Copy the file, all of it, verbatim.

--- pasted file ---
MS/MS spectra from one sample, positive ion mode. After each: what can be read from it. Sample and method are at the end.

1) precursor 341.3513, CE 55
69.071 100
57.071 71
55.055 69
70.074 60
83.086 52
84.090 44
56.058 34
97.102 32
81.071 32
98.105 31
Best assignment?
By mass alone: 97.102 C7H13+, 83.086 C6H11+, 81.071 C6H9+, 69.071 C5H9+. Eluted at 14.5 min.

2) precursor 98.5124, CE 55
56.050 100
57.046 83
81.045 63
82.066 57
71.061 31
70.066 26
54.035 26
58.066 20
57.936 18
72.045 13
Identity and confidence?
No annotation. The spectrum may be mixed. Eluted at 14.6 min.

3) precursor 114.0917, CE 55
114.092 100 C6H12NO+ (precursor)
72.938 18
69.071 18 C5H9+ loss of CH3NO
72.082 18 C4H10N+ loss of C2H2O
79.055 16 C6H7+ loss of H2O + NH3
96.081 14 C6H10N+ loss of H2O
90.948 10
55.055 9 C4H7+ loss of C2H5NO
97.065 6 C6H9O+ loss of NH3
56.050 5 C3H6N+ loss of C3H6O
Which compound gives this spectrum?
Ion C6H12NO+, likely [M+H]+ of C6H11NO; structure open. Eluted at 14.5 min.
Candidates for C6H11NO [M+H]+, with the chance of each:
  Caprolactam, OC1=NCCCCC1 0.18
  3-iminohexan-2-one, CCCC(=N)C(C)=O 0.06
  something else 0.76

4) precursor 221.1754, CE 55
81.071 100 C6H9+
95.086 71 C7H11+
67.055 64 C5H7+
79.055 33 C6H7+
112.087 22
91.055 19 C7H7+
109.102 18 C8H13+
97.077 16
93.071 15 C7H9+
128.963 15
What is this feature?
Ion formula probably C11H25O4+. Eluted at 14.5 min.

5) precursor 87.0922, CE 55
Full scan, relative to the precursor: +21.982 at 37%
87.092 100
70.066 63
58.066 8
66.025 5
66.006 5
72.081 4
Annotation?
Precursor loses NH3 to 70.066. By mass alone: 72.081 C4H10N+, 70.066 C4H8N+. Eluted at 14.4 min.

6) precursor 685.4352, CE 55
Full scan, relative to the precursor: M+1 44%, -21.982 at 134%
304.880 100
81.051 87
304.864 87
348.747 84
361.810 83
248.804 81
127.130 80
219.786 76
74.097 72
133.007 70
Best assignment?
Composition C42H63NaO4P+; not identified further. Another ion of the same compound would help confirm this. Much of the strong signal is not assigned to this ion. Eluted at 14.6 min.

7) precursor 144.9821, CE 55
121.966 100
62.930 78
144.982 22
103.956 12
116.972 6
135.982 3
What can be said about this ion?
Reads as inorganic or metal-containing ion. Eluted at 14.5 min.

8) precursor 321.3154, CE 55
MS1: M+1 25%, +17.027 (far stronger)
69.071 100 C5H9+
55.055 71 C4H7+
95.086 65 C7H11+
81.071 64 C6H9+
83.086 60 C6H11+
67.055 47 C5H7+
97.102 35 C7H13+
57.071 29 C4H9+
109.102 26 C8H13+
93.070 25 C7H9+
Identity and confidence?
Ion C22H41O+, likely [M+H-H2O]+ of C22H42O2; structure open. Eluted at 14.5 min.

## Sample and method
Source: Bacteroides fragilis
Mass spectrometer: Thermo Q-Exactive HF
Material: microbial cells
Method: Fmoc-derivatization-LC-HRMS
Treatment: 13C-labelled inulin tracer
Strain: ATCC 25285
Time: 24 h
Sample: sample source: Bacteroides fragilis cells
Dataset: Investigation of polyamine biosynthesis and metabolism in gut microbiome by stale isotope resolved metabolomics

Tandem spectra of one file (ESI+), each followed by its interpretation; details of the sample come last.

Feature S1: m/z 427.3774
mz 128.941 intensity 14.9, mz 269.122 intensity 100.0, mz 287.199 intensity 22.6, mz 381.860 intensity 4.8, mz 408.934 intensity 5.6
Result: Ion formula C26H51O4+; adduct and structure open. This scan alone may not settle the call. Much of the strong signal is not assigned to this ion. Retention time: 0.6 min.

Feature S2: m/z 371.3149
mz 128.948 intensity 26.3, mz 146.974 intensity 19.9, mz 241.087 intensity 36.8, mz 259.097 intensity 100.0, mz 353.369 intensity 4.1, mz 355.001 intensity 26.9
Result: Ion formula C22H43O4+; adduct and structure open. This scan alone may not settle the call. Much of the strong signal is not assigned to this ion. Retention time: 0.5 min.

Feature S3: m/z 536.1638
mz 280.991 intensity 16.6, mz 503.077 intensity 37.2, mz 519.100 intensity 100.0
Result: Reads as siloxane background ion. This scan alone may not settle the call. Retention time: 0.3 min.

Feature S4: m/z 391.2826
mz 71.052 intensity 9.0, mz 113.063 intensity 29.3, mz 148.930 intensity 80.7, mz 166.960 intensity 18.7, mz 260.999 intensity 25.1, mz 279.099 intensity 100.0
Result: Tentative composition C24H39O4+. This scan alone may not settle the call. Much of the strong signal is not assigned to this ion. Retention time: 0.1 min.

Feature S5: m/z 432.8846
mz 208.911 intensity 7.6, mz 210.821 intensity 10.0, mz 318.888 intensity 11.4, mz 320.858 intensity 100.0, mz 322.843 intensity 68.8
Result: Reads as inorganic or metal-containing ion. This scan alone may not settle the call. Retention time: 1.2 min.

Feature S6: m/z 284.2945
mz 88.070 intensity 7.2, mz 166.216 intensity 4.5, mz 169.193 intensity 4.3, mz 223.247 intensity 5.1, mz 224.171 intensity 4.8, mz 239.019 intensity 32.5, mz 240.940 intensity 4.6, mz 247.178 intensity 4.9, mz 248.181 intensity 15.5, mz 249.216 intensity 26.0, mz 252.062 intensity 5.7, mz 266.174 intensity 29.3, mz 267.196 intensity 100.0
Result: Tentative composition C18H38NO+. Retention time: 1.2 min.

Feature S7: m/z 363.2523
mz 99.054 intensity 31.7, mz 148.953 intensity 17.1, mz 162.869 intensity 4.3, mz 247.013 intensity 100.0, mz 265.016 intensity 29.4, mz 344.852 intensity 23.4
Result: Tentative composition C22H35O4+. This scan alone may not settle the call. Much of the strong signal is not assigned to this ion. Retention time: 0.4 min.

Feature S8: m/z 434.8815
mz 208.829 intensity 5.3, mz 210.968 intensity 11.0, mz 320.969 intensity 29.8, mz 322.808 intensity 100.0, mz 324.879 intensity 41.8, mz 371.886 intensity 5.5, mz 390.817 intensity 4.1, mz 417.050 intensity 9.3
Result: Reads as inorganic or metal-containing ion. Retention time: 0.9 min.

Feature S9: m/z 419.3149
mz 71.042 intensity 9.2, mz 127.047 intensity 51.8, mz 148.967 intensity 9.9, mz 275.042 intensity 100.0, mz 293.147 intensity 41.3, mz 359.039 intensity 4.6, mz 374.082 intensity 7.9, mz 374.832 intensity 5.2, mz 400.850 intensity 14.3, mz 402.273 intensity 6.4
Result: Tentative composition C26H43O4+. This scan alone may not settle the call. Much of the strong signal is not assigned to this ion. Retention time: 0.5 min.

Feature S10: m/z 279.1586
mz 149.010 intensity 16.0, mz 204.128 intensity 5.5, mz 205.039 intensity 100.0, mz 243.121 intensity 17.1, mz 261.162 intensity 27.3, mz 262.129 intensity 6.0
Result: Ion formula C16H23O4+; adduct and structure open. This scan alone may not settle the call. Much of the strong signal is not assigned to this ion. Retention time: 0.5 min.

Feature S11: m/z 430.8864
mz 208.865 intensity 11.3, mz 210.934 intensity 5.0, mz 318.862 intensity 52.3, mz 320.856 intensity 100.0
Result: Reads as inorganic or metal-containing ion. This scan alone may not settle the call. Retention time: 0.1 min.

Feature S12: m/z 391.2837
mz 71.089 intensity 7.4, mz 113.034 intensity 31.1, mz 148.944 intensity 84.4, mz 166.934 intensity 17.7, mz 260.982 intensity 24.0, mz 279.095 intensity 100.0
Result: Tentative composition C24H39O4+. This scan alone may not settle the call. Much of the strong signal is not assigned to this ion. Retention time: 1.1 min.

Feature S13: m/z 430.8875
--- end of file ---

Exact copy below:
MS/MS spectra from one sample, positive ion mode. After each: what can be read from it. Sample and method are at the end.

1) precursor 341.3513, CE 55
69.071 100
57.071 71
55.055 69
70.074 60
83.086 52
84.090 44
56.058 34
97.102 32
81.071 32
98.105 31
Best assignment?
By mass alone: 97.102 C7H13+, 83.086 C6H11+, 81.071 C6H9+, 69.071 C5H9+. Eluted at 14.5 min.

2) precursor 98.5124, CE 55
56.050 100
57.046 83
81.045 63
82.066 57
71.061 31
70.066 26
54.035 26
58.066 20
57.936 18
72.045 13
Identity and confidence?
No annotation. The spectrum may be mixed. Eluted at 14.6 min.

3) precursor 114.0917, CE 55
114.092 100 C6H12NO+ (precursor)
72.938 18
69.071 18 C5H9+ loss of CH3NO
72.082 18 C4H10N+ loss of C2H2O
79.055 16 C6H7+ loss of H2O + NH3
96.081 14 C6H10N+ loss of H2O
90.948 10
55.055 9 C4H7+ loss of C2H5NO
97.065 6 C6H9O+ loss of NH3
56.050 5 C3H6N+ loss of C3H6O
Which compound gives this spectrum?
Ion C6H12NO+, likely [M+H]+ of C6H11NO; structure open. Eluted at 14.5 min.
Candidates for C6H11NO [M+H]+, with the chance of each:
  Caprolactam, OC1=NCCCCC1 0.18
  3-iminohexan-2-one, CCCC(=N)C(C)=O 0.06
  something else 0.76

4) precursor 221.1754, CE 55
81.071 100 C6H9+
95.086 71 C7H11+
67.055 64 C5H7+
79.055 33 C6H7+
112.087 22
91.055 19 C7H7+
109.102 18 C8H13+
97.077 16
93.071 15 C7H9+
128.963 15
What is this feature?
Ion formula probably C11H25O4+. Eluted at 14.5 min.

5) precursor 87.0922, CE 55
Full scan, relative to the precursor: +21.982 at 37%
87.092 100
70.066 63
58.066 8
66.025 5
66.006 5
72.081 4
Annotation?
Precursor loses NH3 to 70.066. By mass alone: 72.081 C4H10N+, 70.066 C4H8N+. Eluted at 14.4 min.

6) precursor 685.4352, CE 55
Full scan, relative to the precursor: M+1 44%, -21.982 at 134%
304.880 100
81.051 87
304.864 87
348.747 84
361.810 83
248.804 81
127.130 80
219.786 76
74.097 72
133.007 70
Best assignment?
Composition C42H63NaO4P+; not identified further. Another ion of the same compound would help confirm this. Much of the strong signal is not assigned to this ion. Eluted at 14.6 min.

7) precursor 144.9821, CE 55
121.966 100
62.930 78
144.982 22
103.956 12
116.972 6
135.982 3
What can be said about this ion?
Reads as inorganic or metal-containing ion. Eluted at 14.5 min.

8) precursor 321.3154, CE 55
MS1: M+1 25%, +17.027 (far stronger)
69.071 100 C5H9+
55.055 71 C4H7+
95.086 65 C7H11+
81.071 64 C6H9+
83.086 60 C6H11+
67.055 47 C5H7+
97.102 35 C7H13+
57.071 29 C4H9+
109.102 26 C8H13+
93.070 25 C7H9+
Identity and confidence?
Ion C22H41O+, likely [M+H-H2O]+ of C22H42O2; structure open. Eluted at 14.5 min.

## Sample and method
Source: Bacteroides fragilis
Mass spectrometer: Thermo Q-Exactive HF
Material: microbial cells
Method: Fmoc-derivatization-LC-HRMS
Treatment: 13C-labelled inulin tracer
Strain: ATCC 25285
Time: 24 h
Sample: sample source: Bacteroides fragilis cells
Dataset: Investigation of polyamine biosynthesis and metabolism in gut microbiome by stale isotope resolved metabolomics

Tandem spectra of one file (ESI+), each followed by its interpretation; details of the sample come last.

Feature S1: m/z 427.3774
mz 128.941 intensity 14.9, mz 269.122 intensity 100.0, mz 287.199 intensity 22.6, mz 381.860 intensity 4.8, mz 408.934 intensity 5.6
Result: Ion formula C26H51O4+; adduct and structure open. This scan alone may not settle the call. Much of the strong signal is not assigned to this ion. Retention time: 0.6 min.

Feature S2: m/z 371.3149
mz 128.948 intensity 26.3, mz 146.974 intensity 19.9, mz 241.087 intensity 36.8, mz 259.097 intensity 100.0, mz 353.369 intensity 4.1, mz 355.001 intensity 26.9
Result: Ion formula C22H43O4+; adduct and structure open. This scan alone may not settle the call. Much of the strong signal is not assigned to this ion. Retention time: 0.5 min.

Feature S3: m/z 536.1638
mz 280.991 intensity 16.6, mz 503.077 intensity 37.2, mz 519.100 intensity 100.0
Result: Reads as siloxane background ion. This scan alone may not settle the call. Retention time: 0.3 min.

Feature S4: m/z 391.2826
mz 71.052 intensity 9.0, mz 113.063 intensity 29.3, mz 148.930 intensity 80.7, mz 166.960 intensity 18.7, mz 260.999 intensity 25.1, mz 279.099 intensity 100.0
Result: Tentative composition C24H39O4+. This scan alone may not settle the call. Much of the strong signal is not assigned to this ion. Retention time: 0.1 min.

Feature S5: m/z 432.8846
mz 208.911 intensity 7.6, mz 210.821 intensity 10.0, mz 318.888 intensity 11.4, mz 320.858 intensity 100.0, mz 322.843 intensity 68.8
Result: Reads as inorganic or metal-containing ion. This scan alone may not settle the call. Retention time: 1.2 min.

Feature S6: m/z 284.2945
mz 88.070 intensity 7.2, mz 166.216 intensity 4.5, mz 169.193 intensity 4.3, mz 223.247 intensity 5.1, mz 224.171 intensity 4.8, mz 239.019 intensity 32.5, mz 240.940 intensity 4.6, mz 247.178 intensity 4.9, mz 248.181 intensity 15.5, mz 249.216 intensity 26.0, mz 252.062 intensity 5.7, mz 266.174 intensity 29.3, mz 267.196 intensity 100.0
Result: Tentative composition C18H38NO+. Retention time: 1.2 min.

Feature S7: m/z 363.2523
mz 99.054 intensity 31.7, mz 148.953 intensity 17.1, mz 162.869 intensity 4.3, mz 247.013 intensity 100.0, mz 265.016 intensity 29.4, mz 344.852 intensity 23.4
Result: Tentative composition C22H35O4+. This scan alone may not settle the call. Much of the strong signal is not assigned to this ion. Retention time: 0.4 min.

Feature S8: m/z 434.8815
mz 208.829 intensity 5.3, mz 210.968 intensity 11.0, mz 320.969 intensity 29.8, mz 322.808 intensity 100.0, mz 324.879 intensity 41.8, mz 371.886 intensity 5.5, mz 390.817 intensity 4.1, mz 417.050 intensity 9.3
Result: Reads as inorganic or metal-containing ion. Retention time: 0.9 min.

Feature S9: m/z 419.3149
mz 71.042 intensity 9.2, mz 127.047 intensity 51.8, mz 148.967 intensity 9.9, mz 275.042 intensity 100.0, mz 293.147 intensity 41.3, mz 359.039 intensity 4.6, mz 374.082 intensity 7.9, mz 374.832 intensity 5.2, mz 400.850 intensity 14.3, mz 402.273 intensity 6.4
Result: Tentative composition C26H43O4+. This scan alone may not settle the call. Much of the strong signal is not assigned to this ion. Retention time: 0.5 min.

Feature S10: m/z 279.1586
mz 149.010 intensity 16.0, mz 204.128 intensity 5.5, mz 205.039 intensity 100.0, mz 243.121 intensity 17.1, mz 261.162 intensity 27.3, mz 262.129 intensity 6.0
Result: Ion formula C16H23O4+; adduct and structure open. This scan alone may not settle the call. Much of the strong signal is not assigned to this ion. Retention time: 0.5 min.

Feature S11: m/z 430.8864
mz 208.865 intensity 11.3, mz 210.934 intensity 5.0, mz 318.862 intensity 52.3, mz 320.856 intensity 100.0
Result: Reads as inorganic or metal-containing ion. This scan alone may not settle the call. Retention time: 0.1 min.

Feature S12: m/z 391.2837
mz 71.089 intensity 7.4, mz 113.034 intensity 31.1, mz 148.944 intensity 84.4, mz 166.934 intensity 17.7, mz 260.982 intensity 24.0, mz 279.095 intensity 100.0
Result: Tentative composition C24H39O4+. This scan alone may not settle the call. Much of the strong signal is not assigned to this ion. Retention time: 1.1 min.

Feature S13: m/z 430.8875